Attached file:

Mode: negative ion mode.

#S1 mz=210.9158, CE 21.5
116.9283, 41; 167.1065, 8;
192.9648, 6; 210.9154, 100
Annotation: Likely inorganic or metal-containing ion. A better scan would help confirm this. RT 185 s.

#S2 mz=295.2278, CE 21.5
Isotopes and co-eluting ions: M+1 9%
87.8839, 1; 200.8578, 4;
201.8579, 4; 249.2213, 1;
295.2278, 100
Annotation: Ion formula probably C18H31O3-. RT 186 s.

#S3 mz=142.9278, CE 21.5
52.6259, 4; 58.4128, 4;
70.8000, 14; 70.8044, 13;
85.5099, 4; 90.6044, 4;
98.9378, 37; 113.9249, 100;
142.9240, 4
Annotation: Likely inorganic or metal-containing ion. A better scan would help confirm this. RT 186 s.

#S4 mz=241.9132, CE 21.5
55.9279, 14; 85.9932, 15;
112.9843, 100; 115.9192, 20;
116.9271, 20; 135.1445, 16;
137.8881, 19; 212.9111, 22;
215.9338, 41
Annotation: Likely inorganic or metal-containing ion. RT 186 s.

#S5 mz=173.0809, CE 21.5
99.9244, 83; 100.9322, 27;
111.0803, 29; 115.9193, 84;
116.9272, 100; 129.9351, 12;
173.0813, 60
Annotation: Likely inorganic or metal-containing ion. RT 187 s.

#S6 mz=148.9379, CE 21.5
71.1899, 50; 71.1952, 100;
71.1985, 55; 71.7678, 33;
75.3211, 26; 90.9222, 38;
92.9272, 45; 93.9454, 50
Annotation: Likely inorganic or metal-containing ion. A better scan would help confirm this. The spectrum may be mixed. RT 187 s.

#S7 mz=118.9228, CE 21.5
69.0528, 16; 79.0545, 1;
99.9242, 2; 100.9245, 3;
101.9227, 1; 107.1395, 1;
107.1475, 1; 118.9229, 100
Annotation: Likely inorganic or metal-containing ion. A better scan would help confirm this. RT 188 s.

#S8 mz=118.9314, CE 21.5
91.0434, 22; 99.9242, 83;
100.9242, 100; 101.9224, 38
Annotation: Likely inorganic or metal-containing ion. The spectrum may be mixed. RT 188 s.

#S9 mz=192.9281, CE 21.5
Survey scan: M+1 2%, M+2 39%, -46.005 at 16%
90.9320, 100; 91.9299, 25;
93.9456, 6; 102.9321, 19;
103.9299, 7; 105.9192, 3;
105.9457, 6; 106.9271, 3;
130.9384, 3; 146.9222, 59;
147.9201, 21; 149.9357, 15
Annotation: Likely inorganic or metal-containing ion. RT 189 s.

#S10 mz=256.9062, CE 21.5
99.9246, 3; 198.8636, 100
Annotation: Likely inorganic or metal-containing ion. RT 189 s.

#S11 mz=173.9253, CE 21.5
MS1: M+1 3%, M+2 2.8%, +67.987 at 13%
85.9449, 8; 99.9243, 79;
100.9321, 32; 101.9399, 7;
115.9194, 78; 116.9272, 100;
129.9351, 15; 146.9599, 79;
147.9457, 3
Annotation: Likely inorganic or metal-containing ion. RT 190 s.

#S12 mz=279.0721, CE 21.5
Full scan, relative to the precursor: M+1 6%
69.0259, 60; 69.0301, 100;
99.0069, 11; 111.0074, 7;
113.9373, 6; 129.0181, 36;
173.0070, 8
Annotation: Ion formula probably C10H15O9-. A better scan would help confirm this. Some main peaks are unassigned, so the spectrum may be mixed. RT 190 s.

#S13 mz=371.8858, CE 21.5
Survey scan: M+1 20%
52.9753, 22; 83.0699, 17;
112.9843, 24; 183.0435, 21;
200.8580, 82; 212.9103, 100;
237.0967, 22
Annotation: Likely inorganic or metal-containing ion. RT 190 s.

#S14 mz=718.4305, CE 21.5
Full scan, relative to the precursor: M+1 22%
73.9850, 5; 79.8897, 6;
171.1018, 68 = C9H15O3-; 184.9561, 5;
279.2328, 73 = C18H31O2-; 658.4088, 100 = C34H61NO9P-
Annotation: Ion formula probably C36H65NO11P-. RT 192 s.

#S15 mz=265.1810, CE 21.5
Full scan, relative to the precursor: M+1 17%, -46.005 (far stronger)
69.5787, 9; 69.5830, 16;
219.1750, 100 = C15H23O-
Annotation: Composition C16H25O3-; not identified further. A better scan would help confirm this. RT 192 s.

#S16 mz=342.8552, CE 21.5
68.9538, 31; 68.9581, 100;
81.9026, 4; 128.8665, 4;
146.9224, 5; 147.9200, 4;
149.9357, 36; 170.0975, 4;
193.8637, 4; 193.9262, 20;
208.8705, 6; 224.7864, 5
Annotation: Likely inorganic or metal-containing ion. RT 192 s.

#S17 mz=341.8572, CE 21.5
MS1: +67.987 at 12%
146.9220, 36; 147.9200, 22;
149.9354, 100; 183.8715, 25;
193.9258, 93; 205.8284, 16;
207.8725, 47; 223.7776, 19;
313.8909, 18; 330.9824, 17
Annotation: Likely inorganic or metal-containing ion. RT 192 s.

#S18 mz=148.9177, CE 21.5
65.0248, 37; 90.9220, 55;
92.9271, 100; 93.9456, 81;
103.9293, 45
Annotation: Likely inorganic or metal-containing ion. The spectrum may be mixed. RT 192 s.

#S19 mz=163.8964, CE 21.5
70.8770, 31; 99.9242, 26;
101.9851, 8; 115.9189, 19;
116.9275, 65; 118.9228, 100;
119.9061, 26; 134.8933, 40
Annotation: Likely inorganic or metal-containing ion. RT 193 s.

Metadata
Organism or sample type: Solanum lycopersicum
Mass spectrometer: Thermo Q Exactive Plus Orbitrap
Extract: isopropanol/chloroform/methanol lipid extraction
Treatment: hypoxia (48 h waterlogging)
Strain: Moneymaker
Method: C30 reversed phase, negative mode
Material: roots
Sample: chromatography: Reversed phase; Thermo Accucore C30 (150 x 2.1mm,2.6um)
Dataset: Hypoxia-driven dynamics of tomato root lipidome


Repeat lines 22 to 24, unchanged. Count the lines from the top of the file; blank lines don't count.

116.9271, 20; 135.1445, 16;
137.8881, 19; 212.9111, 22;
215.9338, 41